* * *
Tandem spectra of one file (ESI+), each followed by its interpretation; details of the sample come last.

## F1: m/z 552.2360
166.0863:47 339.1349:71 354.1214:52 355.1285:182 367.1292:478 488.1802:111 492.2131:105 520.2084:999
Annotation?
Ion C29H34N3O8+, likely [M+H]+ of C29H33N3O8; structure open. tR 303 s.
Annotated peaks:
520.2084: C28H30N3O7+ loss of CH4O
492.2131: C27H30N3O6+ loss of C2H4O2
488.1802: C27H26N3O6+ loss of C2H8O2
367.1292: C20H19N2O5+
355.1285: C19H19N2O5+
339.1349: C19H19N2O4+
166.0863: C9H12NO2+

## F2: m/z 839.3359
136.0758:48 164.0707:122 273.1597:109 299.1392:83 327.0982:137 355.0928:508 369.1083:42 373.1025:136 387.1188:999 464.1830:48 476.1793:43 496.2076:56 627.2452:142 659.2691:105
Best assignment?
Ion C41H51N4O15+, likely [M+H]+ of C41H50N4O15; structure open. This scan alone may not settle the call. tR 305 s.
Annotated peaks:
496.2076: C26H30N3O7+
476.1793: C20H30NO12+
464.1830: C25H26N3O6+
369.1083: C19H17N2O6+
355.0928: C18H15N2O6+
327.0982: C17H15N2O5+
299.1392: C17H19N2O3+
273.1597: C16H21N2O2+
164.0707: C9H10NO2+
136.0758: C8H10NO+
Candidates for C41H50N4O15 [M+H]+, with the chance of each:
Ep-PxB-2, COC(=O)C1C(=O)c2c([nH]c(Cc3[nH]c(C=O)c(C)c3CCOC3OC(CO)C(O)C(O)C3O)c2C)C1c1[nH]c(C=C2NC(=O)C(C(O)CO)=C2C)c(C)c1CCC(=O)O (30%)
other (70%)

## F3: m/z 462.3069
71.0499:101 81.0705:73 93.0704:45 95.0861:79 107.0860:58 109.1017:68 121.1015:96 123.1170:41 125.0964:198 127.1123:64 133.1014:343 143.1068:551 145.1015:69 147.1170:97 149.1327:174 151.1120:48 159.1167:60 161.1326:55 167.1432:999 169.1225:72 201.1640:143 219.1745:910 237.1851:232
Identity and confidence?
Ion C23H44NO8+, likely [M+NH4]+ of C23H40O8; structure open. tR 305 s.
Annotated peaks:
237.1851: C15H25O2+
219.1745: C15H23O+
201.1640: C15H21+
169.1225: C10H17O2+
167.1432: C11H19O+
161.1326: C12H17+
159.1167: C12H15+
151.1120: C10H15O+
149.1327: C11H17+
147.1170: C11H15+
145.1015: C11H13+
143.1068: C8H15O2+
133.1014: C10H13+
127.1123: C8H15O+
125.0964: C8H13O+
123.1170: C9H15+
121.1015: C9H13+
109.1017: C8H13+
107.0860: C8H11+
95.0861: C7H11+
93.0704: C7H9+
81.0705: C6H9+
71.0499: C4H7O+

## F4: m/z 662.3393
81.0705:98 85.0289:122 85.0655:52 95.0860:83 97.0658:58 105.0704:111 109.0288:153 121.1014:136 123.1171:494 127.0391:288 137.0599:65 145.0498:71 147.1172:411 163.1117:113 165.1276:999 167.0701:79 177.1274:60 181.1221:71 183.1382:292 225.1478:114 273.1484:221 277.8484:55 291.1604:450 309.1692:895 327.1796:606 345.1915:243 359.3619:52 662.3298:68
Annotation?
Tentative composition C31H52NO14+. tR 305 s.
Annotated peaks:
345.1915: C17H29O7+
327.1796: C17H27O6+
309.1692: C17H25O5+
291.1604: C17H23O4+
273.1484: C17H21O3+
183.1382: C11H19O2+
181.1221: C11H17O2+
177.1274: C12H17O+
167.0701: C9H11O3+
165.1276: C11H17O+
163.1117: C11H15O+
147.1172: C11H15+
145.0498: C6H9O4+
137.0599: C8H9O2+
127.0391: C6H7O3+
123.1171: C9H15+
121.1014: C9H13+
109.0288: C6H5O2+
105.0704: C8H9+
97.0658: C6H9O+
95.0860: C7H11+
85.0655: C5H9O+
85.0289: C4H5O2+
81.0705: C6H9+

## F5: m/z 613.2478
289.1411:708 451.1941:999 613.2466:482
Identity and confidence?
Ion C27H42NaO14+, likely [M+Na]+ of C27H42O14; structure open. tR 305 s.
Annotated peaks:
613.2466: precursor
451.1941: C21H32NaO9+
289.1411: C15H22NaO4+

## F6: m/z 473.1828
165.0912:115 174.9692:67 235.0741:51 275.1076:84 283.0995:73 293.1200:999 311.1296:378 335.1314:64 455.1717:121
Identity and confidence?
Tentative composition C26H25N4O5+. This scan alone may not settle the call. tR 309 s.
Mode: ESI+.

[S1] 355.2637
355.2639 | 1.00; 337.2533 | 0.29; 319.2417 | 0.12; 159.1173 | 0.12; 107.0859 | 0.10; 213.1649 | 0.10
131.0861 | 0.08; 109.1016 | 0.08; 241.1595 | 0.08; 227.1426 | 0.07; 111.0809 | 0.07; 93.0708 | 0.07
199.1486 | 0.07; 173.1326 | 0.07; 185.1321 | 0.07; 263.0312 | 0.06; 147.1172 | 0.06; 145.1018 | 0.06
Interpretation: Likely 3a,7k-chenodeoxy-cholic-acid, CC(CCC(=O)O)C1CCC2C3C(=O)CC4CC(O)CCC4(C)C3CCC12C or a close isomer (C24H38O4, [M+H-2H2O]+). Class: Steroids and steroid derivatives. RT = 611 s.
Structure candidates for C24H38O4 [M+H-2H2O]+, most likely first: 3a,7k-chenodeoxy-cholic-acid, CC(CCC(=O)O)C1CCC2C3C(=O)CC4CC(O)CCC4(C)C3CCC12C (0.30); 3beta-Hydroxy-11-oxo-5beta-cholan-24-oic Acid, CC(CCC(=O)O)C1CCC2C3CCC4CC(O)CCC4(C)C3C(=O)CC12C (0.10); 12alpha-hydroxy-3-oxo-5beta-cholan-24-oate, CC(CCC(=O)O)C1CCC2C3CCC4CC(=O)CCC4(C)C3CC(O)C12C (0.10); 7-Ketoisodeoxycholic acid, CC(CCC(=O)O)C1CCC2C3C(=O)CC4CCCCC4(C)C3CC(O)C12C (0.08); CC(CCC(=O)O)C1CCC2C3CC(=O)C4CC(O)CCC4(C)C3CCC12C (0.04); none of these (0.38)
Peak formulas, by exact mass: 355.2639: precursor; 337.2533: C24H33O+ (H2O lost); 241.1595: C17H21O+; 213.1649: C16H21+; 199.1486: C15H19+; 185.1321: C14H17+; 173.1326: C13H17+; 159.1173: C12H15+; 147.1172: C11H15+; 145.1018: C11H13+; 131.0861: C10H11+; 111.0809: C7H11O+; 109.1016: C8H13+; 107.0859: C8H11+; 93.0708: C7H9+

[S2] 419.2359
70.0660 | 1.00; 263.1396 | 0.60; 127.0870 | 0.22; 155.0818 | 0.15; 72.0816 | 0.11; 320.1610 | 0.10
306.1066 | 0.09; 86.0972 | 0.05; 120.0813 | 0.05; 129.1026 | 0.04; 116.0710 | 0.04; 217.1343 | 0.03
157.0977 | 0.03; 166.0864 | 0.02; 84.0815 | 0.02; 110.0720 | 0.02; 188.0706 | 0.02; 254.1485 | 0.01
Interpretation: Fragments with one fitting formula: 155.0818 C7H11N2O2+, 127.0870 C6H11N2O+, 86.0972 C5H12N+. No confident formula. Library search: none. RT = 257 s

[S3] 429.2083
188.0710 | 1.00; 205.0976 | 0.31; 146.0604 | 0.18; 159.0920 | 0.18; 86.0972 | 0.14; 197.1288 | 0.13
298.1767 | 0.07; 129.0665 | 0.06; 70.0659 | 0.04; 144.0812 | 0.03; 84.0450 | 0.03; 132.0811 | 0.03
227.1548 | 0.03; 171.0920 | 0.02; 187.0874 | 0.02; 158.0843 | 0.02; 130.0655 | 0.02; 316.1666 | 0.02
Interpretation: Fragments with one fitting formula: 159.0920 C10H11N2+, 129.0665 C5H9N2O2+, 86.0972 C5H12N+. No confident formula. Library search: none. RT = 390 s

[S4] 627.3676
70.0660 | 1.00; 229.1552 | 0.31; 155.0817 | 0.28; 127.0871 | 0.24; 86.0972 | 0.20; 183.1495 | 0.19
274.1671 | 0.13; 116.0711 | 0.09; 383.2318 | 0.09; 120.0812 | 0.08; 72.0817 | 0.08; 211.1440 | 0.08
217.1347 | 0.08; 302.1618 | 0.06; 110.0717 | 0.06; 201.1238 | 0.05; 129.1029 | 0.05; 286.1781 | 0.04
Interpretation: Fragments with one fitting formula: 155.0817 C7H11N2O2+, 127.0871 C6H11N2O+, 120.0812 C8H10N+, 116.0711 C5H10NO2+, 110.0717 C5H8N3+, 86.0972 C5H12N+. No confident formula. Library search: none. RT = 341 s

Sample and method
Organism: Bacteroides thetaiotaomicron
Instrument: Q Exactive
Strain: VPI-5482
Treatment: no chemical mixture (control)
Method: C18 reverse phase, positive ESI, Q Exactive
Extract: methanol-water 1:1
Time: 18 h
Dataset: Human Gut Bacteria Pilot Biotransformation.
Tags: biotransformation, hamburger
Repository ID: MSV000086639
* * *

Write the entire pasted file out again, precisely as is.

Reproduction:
Tandem spectra of one file (ESI+), each followed by its interpretation; details of the sample come last.

## F1: m/z 552.2360
166.0863:47 339.1349:71 354.1214:52 355.1285:182 367.1292:478 488.1802:111 492.2131:105 520.2084:999
Annotation?
Ion C29H34N3O8+, likely [M+H]+ of C29H33N3O8; structure open. tR 303 s.
Annotated peaks:
520.2084: C28H30N3O7+ loss of CH4O
492.2131: C27H30N3O6+ loss of C2H4O2
488.1802: C27H26N3O6+ loss of C2H8O2
367.1292: C20H19N2O5+
355.1285: C19H19N2O5+
339.1349: C19H19N2O4+
166.0863: C9H12NO2+

## F2: m/z 839.3359
136.0758:48 164.0707:122 273.1597:109 299.1392:83 327.0982:137 355.0928:508 369.1083:42 373.1025:136 387.1188:999 464.1830:48 476.1793:43 496.2076:56 627.2452:142 659.2691:105
Best assignment?
Ion C41H51N4O15+, likely [M+H]+ of C41H50N4O15; structure open. This scan alone may not settle the call. tR 305 s.
Annotated peaks:
496.2076: C26H30N3O7+
476.1793: C20H30NO12+
464.1830: C25H26N3O6+
369.1083: C19H17N2O6+
355.0928: C18H15N2O6+
327.0982: C17H15N2O5+
299.1392: C17H19N2O3+
273.1597: C16H21N2O2+
164.0707: C9H10NO2+
136.0758: C8H10NO+
Candidates for C41H50N4O15 [M+H]+, with the chance of each:
Ep-PxB-2, COC(=O)C1C(=O)c2c([nH]c(Cc3[nH]c(C=O)c(C)c3CCOC3OC(CO)C(O)C(O)C3O)c2C)C1c1[nH]c(C=C2NC(=O)C(C(O)CO)=C2C)c(C)c1CCC(=O)O (30%)
other (70%)

## F3: m/z 462.3069
71.0499:101 81.0705:73 93.0704:45 95.0861:79 107.0860:58 109.1017:68 121.1015:96 123.1170:41 125.0964:198 127.1123:64 133.1014:343 143.1068:551 145.1015:69 147.1170:97 149.1327:174 151.1120:48 159.1167:60 161.1326:55 167.1432:999 169.1225:72 201.1640:143 219.1745:910 237.1851:232
Identity and confidence?
Ion C23H44NO8+, likely [M+NH4]+ of C23H40O8; structure open. tR 305 s.
Annotated peaks:
237.1851: C15H25O2+
219.1745: C15H23O+
201.1640: C15H21+
169.1225: C10H17O2+
167.1432: C11H19O+
161.1326: C12H17+
159.1167: C12H15+
151.1120: C10H15O+
149.1327: C11H17+
147.1170: C11H15+
145.1015: C11H13+
143.1068: C8H15O2+
133.1014: C10H13+
127.1123: C8H15O+
125.0964: C8H13O+
123.1170: C9H15+
121.1015: C9H13+
109.1017: C8H13+
107.0860: C8H11+
95.0861: C7H11+
93.0704: C7H9+
81.0705: C6H9+
71.0499: C4H7O+

## F4: m/z 662.3393
81.0705:98 85.0289:122 85.0655:52 95.0860:83 97.0658:58 105.0704:111 109.0288:153 121.1014:136 123.1171:494 127.0391:288 137.0599:65 145.0498:71 147.1172:411 163.1117:113 165.1276:999 167.0701:79 177.1274:60 181.1221:71 183.1382:292 225.1478:114 273.1484:221 277.8484:55 291.1604:450 309.1692:895 327.1796:606 345.1915:243 359.3619:52 662.3298:68
Annotation?
Tentative composition C31H52NO14+. tR 305 s.
Annotated peaks:
345.1915: C17H29O7+
327.1796: C17H27O6+
309.1692: C17H25O5+
291.1604: C17H23O4+
273.1484: C17H21O3+
183.1382: C11H19O2+
181.1221: C11H17O2+
177.1274: C12H17O+
167.0701: C9H11O3+
165.1276: C11H17O+
163.1117: C11H15O+
147.1172: C11H15+
145.0498: C6H9O4+
137.0599: C8H9O2+
127.0391: C6H7O3+
123.1171: C9H15+
121.1014: C9H13+
109.0288: C6H5O2+
105.0704: C8H9+
97.0658: C6H9O+
95.0860: C7H11+
85.0655: C5H9O+
85.0289: C4H5O2+
81.0705: C6H9+

## F5: m/z 613.2478
289.1411:708 451.1941:999 613.2466:482
Identity and confidence?
Ion C27H42NaO14+, likely [M+Na]+ of C27H42O14; structure open. tR 305 s.
Annotated peaks:
613.2466: precursor
451.1941: C21H32NaO9+
289.1411: C15H22NaO4+

## F6: m/z 473.1828
165.0912:115 174.9692:67 235.0741:51 275.1076:84 283.0995:73 293.1200:999 311.1296:378 335.1314:64 455.1717:121
Identity and confidence?
Tentative composition C26H25N4O5+. This scan alone may not settle the call. tR 309 s.
Mode: ESI+.

[S1] 355.2637
355.2639 | 1.00; 337.2533 | 0.29; 319.2417 | 0.12; 159.1173 | 0.12; 107.0859 | 0.10; 213.1649 | 0.10
131.0861 | 0.08; 109.1016 | 0.08; 241.1595 | 0.08; 227.1426 | 0.07; 111.0809 | 0.07; 93.0708 | 0.07
199.1486 | 0.07; 173.1326 | 0.07; 185.1321 | 0.07; 263.0312 | 0.06; 147.1172 | 0.06; 145.1018 | 0.06
Interpretation: Likely 3a,7k-chenodeoxy-cholic-acid, CC(CCC(=O)O)C1CCC2C3C(=O)CC4CC(O)CCC4(C)C3CCC12C or a close isomer (C24H38O4, [M+H-2H2O]+). Class: Steroids and steroid derivatives. RT = 611 s.
Structure candidates for C24H38O4 [M+H-2H2O]+, most likely first: 3a,7k-chenodeoxy-cholic-acid, CC(CCC(=O)O)C1CCC2C3C(=O)CC4CC(O)CCC4(C)C3CCC12C (0.30); 3beta-Hydroxy-11-oxo-5beta-cholan-24-oic Acid, CC(CCC(=O)O)C1CCC2C3CCC4CC(O)CCC4(C)C3C(=O)CC12C (0.10); 12alpha-hydroxy-3-oxo-5beta-cholan-24-oate, CC(CCC(=O)O)C1CCC2C3CCC4CC(=O)CCC4(C)C3CC(O)C12C (0.10); 7-Ketoisodeoxycholic acid, CC(CCC(=O)O)C1CCC2C3C(=O)CC4CCCCC4(C)C3CC(O)C12C (0.08); CC(CCC(=O)O)C1CCC2C3CC(=O)C4CC(O)CCC4(C)C3CCC12C (0.04); none of these (0.38)
Peak formulas, by exact mass: 355.2639: precursor; 337.2533: C24H33O+ (H2O lost); 241.1595: C17H21O+; 213.1649: C16H21+; 199.1486: C15H19+; 185.1321: C14H17+; 173.1326: C13H17+; 159.1173: C12H15+; 147.1172: C11H15+; 145.1018: C11H13+; 131.0861: C10H11+; 111.0809: C7H11O+; 109.1016: C8H13+; 107.0859: C8H11+; 93.0708: C7H9+

[S2] 419.2359
70.0660 | 1.00; 263.1396 | 0.60; 127.0870 | 0.22; 155.0818 | 0.15; 72.0816 | 0.11; 320.1610 | 0.10
306.1066 | 0.09; 86.0972 | 0.05; 120.0813 | 0.05; 129.1026 | 0.04; 116.0710 | 0.04; 217.1343 | 0.03
157.0977 | 0.03; 166.0864 | 0.02; 84.0815 | 0.02; 110.0720 | 0.02; 188.0706 | 0.02; 254.1485 | 0.01
Interpretation: Fragments with one fitting formula: 155.0818 C7H11N2O2+, 127.0870 C6H11N2O+, 86.0972 C5H12N+. No confident formula. Library search: none. RT = 257 s

[S3] 429.2083
188.0710 | 1.00; 205.0976 | 0.31; 146.0604 | 0.18; 159.0920 | 0.18; 86.0972 | 0.14; 197.1288 | 0.13
298.1767 | 0.07; 129.0665 | 0.06; 70.0659 | 0.04; 144.0812 | 0.03; 84.0450 | 0.03; 132.0811 | 0.03
227.1548 | 0.03; 171.0920 | 0.02; 187.0874 | 0.02; 158.0843 | 0.02; 130.0655 | 0.02; 316.1666 | 0.02
Interpretation: Fragments with one fitting formula: 159.0920 C10H11N2+, 129.0665 C5H9N2O2+, 86.0972 C5H12N+. No confident formula. Library search: none. RT = 390 s

[S4] 627.3676
70.0660 | 1.00; 229.1552 | 0.31; 155.0817 | 0.28; 127.0871 | 0.24; 86.0972 | 0.20; 183.1495 | 0.19
274.1671 | 0.13; 116.0711 | 0.09; 383.2318 | 0.09; 120.0812 | 0.08; 72.0817 | 0.08; 211.1440 | 0.08
217.1347 | 0.08; 302.1618 | 0.06; 110.0717 | 0.06; 201.1238 | 0.05; 129.1029 | 0.05; 286.1781 | 0.04
Interpretation: Fragments with one fitting formula: 155.0817 C7H11N2O2+, 127.0871 C6H11N2O+, 120.0812 C8H10N+, 116.0711 C5H10NO2+, 110.0717 C5H8N3+, 86.0972 C5H12N+. No confident formula. Library search: none. RT = 341 s

Sample and method
Organism: Bacteroides thetaiotaomicron
Instrument: Q Exactive
Strain: VPI-5482
Treatment: no chemical mixture (control)
Method: C18 reverse phase, positive ESI, Q Exactive
Extract: methanol-water 1:1
Time: 18 h
Dataset: Human Gut Bacteria Pilot Biotransformation.
Tags: biotransformation, hamburger
Repository ID: MSV000086639